Testing a key in a front door lock to a residence was not an unreasonable search under the Fourth Amendment because the intrusion was minimal and served legitimate governmental interests. Appellant, a passenger in a Volkswagen, aimed a rifle at a police officer who was investigating a burglary and several gunshots that she heard in the area. The Volkswagen stopped at 221 Sanford and the driver and appellant fled on foot, while appellant pointed the gun at the officer a second time. The officer retrieved the keys from the car and used them to unlock the door at 221 Sanford. A warrantless search of the residence followed. The Court of Appeal affirmed the trial court’s denial of appellant’s motion to suppress evidence based on the independent source doctrine after reconsidering the issue in light of United States v. Jones (2012) 565 U.S. ____ [132 S.Ct. 945, 181 L.Ed.2d 911], which held that placement of a GPS on a vehicle constituted a search under the Fourth Amendment. It was proper to consider the information that the police obtained by testing the key in the front door in determining whether a search warrant affidavit was sufficient to establish probable cause absent information that was obtained by the illegal entry into the residence. Assuming that testing the key in the lock was a search, the search was not unreasonable. Under the minimal intrusion exception to the Fourth Amendment’s warrant requirement, a minimally intrusive action may be reasonable in view of the government interests it serves. Testing a key in a lock is a limited investigatory procedure that reveals only the likelihood of a connection between the possessor of the key and a given location. Significantly, the key testing did not disclose anything about the contents of the house and only disclosed public information (the location of the residence) in which the defendant had little expectation of privacy. The key testing was based on reasonable suspicion and served legitimate investigative purposes by potentially expediting the capture of an armed assailant. The court distinguished Jones, noting that the decision did not consider under what circumstances a warrantless minimal intrusion can be reasonable because the argument was forfeited in that case.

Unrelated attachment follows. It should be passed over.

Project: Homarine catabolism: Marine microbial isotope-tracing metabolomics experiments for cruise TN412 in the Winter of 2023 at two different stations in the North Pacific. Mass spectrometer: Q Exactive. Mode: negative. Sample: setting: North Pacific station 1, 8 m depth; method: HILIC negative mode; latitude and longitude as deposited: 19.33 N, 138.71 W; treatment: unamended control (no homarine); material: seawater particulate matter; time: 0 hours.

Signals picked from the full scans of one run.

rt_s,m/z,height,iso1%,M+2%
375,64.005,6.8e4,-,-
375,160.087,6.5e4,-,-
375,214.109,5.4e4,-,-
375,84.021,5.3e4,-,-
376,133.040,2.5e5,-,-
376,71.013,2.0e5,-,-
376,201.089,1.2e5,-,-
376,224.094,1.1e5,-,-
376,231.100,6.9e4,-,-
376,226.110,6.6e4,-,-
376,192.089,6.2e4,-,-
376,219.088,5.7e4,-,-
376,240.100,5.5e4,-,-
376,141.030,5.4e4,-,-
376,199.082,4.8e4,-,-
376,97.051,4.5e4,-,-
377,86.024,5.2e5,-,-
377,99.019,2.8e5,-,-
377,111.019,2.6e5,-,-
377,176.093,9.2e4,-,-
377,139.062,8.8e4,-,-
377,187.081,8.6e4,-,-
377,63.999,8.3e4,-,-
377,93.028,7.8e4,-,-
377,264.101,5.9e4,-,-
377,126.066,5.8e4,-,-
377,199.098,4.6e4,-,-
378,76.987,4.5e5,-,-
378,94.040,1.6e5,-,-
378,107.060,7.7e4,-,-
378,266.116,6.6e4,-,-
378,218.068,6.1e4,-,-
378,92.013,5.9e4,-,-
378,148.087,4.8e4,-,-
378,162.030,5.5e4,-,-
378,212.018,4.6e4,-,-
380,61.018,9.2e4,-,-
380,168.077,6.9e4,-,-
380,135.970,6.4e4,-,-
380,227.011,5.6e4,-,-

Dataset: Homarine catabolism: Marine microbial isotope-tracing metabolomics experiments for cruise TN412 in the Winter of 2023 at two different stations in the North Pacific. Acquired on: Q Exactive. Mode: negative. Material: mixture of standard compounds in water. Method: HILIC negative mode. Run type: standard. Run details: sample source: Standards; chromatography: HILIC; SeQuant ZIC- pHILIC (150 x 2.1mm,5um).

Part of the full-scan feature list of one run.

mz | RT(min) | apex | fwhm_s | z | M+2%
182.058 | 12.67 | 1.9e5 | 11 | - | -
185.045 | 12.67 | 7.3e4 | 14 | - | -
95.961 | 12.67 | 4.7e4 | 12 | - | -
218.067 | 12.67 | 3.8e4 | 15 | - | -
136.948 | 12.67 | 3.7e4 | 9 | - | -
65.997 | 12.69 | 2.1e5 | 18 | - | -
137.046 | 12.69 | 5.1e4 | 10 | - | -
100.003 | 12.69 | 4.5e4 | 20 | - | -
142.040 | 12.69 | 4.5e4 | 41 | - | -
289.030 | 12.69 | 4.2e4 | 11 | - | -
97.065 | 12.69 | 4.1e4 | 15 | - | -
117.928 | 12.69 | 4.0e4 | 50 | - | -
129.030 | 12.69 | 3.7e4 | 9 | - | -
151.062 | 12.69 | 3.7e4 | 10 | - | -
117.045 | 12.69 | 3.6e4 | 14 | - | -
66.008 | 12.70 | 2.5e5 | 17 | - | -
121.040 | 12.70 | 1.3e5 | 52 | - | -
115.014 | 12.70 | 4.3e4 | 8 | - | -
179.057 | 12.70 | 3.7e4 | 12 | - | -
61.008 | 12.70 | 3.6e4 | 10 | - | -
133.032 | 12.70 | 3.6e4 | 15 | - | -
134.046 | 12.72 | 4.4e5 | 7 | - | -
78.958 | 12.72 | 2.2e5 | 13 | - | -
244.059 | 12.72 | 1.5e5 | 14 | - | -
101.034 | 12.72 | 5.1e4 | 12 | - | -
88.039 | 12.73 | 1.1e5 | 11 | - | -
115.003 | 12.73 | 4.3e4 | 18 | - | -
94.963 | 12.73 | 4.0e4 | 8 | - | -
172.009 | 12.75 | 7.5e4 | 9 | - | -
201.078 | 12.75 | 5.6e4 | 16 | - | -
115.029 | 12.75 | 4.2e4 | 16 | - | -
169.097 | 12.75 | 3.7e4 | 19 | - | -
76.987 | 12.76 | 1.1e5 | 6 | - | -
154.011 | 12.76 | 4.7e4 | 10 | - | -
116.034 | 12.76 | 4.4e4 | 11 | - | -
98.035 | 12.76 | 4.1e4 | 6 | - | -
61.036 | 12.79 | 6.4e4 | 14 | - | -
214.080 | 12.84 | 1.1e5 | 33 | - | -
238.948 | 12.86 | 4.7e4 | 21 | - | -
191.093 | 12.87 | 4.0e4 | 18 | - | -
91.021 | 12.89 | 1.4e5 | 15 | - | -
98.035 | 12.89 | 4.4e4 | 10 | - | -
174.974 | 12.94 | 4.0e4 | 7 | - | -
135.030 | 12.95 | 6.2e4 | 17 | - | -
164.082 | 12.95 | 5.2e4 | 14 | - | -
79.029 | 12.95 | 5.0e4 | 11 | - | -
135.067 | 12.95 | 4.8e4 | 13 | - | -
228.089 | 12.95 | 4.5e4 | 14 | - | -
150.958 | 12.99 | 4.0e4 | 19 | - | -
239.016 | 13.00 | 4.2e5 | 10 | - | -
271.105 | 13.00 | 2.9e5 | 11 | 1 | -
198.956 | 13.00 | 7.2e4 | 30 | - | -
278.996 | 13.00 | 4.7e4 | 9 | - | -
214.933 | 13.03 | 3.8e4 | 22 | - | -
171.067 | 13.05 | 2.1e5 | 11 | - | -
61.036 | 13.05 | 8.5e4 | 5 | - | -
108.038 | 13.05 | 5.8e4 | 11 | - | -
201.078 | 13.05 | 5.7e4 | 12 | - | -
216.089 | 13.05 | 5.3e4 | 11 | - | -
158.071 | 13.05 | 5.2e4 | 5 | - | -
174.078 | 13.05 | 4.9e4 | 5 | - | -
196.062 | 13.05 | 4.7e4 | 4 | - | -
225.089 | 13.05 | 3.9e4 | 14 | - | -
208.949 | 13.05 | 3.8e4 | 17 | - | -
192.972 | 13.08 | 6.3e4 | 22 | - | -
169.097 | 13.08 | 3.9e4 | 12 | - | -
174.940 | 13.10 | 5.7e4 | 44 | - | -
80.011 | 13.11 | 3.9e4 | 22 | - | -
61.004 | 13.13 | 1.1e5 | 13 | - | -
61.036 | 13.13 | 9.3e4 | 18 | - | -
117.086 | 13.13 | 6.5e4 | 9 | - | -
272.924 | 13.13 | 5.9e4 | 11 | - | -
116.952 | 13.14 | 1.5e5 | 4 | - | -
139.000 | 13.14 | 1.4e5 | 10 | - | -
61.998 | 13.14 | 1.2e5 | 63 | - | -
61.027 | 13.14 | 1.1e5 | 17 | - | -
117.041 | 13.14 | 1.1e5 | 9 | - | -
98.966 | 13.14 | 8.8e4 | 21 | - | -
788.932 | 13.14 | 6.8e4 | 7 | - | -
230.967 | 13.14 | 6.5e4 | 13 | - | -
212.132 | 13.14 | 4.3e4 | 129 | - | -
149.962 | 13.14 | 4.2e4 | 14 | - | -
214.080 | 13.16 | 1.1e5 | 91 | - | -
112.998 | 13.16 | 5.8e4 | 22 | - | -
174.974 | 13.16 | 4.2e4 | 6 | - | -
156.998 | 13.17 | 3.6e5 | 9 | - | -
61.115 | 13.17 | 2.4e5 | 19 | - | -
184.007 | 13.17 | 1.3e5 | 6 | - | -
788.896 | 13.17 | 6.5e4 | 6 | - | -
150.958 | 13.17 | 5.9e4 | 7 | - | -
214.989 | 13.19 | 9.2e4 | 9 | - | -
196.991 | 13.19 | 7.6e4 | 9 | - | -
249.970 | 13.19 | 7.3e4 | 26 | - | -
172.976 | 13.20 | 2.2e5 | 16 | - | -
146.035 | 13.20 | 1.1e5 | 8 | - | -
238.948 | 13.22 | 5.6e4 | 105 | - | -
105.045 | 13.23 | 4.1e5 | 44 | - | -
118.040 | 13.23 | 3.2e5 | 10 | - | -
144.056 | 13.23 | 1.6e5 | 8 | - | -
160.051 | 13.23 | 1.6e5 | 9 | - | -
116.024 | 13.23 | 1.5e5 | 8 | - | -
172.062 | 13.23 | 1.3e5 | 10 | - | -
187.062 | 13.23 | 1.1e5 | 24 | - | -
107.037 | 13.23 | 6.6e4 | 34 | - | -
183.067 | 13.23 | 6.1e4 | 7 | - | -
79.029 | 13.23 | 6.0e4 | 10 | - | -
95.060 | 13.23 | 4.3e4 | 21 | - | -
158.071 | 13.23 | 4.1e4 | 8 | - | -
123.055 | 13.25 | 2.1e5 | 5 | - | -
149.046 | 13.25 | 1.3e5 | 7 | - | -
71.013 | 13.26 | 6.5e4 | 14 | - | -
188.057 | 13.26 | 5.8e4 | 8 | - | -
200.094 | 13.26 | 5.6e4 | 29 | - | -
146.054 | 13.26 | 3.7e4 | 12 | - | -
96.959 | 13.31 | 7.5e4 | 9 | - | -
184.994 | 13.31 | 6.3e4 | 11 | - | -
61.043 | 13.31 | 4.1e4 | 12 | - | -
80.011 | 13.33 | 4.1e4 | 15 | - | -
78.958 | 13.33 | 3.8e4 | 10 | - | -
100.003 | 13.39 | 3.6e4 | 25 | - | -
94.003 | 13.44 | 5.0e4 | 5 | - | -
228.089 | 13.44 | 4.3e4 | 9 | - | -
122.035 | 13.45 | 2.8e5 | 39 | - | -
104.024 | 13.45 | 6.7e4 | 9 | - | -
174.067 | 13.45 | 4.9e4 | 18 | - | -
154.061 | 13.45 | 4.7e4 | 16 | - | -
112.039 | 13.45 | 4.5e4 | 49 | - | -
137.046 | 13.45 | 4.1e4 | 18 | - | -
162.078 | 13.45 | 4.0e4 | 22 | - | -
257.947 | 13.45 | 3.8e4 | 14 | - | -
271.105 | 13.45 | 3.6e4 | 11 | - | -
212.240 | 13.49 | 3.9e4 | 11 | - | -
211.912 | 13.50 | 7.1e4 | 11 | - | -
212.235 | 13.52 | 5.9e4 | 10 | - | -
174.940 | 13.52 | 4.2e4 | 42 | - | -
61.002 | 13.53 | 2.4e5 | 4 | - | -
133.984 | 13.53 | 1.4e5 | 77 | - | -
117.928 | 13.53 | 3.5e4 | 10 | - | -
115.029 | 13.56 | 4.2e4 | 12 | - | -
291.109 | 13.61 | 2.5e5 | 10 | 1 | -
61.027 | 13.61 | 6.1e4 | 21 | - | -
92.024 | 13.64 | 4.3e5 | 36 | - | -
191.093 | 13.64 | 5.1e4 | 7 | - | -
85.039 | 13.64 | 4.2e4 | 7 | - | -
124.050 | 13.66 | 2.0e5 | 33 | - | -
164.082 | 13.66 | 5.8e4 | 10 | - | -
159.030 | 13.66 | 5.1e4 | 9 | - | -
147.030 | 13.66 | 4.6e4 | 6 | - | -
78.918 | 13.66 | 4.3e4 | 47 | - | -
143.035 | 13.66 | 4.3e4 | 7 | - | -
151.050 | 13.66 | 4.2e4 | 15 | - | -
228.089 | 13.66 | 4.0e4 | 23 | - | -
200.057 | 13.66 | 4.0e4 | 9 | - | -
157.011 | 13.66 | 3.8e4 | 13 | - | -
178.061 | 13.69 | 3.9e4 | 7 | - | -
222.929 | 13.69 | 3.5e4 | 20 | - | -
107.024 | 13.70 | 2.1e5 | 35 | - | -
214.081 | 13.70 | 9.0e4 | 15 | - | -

Sentence enhancements can be imposed under both Penal Code sections 186.22, subdivision (b)(1)(C) and 12022.53, subdivision (b) where a defendant personally used a firearm in a specified felony. Section 12022.53, subdivision (e)(2) expressly authorizes imposition of both the section 186.22, subdivision (b)(1)(C) and section 12022.53, subdivision (b) enhancements when the specified criteria is met. Although subdivision (e)(2) is in conflict with Penal Code section 1170.1, subdivision (f), prohibiting imposition of multiple firearm enhancements, it is the more specific statute and, as such, prevails.